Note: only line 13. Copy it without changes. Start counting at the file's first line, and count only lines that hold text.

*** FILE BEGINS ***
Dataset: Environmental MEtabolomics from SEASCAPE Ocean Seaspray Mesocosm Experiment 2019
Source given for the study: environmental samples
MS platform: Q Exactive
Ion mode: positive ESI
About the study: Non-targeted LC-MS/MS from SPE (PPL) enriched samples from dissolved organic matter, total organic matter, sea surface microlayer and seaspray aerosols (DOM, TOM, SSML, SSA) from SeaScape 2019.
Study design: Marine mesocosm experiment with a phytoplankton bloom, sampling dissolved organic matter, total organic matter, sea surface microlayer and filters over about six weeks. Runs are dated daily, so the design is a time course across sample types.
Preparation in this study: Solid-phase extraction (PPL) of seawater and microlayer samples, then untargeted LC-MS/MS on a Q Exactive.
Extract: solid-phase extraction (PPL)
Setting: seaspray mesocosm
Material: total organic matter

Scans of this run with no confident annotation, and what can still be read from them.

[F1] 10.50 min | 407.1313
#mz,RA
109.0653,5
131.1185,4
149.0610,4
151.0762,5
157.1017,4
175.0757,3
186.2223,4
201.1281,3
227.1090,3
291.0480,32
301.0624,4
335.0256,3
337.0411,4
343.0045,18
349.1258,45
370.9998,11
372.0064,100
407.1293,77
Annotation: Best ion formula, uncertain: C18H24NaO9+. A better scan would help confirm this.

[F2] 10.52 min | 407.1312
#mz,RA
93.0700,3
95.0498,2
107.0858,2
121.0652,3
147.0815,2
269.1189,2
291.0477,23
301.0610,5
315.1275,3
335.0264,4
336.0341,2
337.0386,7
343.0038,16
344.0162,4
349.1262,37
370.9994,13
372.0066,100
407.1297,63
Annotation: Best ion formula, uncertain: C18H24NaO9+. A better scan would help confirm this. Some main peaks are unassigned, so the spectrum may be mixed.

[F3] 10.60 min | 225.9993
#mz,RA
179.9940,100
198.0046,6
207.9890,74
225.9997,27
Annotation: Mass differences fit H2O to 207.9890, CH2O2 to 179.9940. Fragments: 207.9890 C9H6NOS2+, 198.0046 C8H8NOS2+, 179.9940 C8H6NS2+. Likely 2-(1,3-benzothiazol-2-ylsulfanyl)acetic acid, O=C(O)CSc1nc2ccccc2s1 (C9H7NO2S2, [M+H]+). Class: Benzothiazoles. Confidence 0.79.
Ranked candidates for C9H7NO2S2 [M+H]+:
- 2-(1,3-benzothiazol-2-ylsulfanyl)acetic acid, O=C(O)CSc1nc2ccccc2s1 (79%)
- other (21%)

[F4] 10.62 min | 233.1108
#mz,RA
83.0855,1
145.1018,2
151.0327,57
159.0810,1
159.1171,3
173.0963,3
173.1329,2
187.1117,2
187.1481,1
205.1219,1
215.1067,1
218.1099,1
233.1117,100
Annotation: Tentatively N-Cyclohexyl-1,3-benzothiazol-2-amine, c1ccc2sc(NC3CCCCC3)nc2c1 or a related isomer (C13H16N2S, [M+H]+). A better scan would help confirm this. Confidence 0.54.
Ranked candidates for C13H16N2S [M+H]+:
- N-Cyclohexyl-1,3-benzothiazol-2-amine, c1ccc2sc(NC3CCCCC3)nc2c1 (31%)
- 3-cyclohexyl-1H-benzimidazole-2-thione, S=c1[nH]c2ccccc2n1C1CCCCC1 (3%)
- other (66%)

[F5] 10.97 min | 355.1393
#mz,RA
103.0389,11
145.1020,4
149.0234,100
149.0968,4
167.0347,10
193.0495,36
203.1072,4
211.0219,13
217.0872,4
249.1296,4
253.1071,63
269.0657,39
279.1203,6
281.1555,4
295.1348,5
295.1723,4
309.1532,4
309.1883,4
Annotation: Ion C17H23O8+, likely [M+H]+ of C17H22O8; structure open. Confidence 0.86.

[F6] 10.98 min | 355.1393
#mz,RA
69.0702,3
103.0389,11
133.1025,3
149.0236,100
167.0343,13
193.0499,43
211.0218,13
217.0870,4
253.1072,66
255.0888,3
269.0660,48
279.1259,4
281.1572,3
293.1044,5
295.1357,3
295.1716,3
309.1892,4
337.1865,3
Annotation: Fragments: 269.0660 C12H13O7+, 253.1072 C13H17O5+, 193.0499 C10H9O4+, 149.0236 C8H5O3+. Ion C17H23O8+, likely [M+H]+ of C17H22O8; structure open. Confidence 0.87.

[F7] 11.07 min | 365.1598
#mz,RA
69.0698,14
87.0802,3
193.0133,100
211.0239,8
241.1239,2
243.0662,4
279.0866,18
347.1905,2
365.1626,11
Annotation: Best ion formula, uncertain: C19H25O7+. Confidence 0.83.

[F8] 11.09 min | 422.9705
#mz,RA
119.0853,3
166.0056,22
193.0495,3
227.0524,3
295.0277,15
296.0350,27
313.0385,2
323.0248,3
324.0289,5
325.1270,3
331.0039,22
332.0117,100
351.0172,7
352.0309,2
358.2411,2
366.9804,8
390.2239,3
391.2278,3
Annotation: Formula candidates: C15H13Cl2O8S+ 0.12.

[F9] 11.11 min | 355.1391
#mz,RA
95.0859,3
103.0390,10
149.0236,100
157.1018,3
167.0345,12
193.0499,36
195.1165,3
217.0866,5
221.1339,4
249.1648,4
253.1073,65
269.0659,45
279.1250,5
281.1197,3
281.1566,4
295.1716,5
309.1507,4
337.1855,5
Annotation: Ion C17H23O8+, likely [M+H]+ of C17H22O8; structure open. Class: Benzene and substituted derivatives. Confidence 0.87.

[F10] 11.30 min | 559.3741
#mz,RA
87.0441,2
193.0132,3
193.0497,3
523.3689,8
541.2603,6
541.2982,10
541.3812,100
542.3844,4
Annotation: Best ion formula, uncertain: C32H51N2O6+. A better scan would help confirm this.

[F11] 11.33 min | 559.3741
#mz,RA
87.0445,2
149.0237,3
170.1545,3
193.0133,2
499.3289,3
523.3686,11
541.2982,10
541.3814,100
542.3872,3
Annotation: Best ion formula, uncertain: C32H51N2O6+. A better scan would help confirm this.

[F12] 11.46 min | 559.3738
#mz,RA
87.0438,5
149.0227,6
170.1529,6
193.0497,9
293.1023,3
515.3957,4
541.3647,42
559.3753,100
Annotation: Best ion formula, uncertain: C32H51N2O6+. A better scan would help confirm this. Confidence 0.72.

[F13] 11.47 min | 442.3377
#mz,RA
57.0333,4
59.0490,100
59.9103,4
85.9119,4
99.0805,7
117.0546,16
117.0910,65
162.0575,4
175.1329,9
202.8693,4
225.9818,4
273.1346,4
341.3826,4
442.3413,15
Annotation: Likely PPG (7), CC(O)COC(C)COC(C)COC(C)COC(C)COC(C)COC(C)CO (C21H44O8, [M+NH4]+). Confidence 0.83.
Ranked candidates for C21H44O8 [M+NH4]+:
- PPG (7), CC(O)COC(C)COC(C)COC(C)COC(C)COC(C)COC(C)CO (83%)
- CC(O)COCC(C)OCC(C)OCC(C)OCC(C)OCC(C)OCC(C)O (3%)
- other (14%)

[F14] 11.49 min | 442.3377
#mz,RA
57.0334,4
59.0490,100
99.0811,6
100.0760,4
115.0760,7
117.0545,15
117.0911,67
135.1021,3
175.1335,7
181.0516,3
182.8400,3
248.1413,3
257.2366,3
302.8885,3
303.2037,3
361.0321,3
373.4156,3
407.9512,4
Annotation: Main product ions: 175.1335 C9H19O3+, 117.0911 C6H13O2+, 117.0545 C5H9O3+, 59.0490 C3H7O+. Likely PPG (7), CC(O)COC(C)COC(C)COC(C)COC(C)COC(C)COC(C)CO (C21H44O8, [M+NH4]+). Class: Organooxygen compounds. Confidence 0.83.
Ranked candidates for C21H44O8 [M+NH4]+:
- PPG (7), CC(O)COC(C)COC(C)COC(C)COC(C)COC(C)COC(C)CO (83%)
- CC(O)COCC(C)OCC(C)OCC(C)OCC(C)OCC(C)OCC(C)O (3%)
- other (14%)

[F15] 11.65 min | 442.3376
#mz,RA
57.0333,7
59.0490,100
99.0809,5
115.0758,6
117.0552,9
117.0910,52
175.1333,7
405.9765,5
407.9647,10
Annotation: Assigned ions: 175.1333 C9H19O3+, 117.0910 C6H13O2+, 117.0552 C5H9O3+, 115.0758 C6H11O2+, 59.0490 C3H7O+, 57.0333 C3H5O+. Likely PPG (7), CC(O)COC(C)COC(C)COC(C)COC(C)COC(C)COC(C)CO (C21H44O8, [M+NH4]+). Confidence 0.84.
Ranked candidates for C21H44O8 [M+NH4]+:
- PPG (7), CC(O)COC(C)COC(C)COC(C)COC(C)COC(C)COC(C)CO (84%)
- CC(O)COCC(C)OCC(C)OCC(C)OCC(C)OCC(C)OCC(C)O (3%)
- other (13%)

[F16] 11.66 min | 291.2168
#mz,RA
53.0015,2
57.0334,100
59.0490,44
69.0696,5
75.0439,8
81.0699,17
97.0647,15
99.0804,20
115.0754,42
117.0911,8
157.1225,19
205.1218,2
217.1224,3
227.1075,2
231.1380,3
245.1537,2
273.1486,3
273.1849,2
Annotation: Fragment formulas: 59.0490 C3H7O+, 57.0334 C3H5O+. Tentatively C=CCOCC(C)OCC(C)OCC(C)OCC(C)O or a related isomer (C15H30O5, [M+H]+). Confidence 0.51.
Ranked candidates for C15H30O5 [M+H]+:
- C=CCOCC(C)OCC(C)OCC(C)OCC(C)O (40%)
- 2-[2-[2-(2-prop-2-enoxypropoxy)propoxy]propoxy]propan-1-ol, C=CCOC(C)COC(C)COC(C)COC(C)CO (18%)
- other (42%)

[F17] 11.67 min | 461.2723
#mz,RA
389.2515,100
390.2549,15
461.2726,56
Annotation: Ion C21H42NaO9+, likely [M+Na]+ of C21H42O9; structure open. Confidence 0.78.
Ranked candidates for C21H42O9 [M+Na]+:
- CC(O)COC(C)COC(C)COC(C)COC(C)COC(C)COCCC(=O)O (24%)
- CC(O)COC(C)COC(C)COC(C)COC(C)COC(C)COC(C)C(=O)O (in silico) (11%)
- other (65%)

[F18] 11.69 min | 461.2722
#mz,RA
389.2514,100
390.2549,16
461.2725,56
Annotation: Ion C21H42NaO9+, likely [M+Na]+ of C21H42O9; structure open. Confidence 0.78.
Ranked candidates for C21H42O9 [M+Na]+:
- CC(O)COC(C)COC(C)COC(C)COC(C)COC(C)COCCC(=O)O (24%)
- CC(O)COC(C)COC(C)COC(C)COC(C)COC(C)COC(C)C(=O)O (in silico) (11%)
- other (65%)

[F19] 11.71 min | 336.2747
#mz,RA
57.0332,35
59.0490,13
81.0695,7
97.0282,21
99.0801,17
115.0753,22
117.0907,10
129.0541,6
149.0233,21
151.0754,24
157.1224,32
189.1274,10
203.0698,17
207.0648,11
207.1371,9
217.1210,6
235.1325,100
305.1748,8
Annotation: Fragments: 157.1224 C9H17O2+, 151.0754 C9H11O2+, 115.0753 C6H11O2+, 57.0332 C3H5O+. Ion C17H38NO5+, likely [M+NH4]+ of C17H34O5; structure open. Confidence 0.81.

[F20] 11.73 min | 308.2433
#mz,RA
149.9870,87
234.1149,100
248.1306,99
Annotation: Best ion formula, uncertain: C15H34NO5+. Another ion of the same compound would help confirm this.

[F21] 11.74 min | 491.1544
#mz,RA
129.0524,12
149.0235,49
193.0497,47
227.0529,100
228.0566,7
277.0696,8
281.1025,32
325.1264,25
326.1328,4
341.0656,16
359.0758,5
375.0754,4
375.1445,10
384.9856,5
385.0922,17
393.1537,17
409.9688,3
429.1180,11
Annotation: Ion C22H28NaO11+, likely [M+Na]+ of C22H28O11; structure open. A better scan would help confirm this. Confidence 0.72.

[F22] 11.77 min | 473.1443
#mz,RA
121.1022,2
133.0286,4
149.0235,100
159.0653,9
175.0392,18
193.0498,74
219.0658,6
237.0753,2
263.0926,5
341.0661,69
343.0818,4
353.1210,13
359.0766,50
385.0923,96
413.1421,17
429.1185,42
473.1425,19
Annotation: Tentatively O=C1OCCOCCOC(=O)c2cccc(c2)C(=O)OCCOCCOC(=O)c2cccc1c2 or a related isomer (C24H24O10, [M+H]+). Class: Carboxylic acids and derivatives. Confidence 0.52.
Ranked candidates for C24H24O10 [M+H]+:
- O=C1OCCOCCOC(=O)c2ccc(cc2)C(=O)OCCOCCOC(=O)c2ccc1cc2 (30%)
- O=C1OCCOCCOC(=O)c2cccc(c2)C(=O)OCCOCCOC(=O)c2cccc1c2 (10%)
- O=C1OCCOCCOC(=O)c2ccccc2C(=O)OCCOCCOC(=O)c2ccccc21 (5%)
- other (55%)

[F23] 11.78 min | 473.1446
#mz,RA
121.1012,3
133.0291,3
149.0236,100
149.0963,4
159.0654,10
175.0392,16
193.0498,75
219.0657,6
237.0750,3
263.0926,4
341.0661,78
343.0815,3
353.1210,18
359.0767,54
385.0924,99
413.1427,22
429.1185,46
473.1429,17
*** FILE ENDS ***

#mz,RA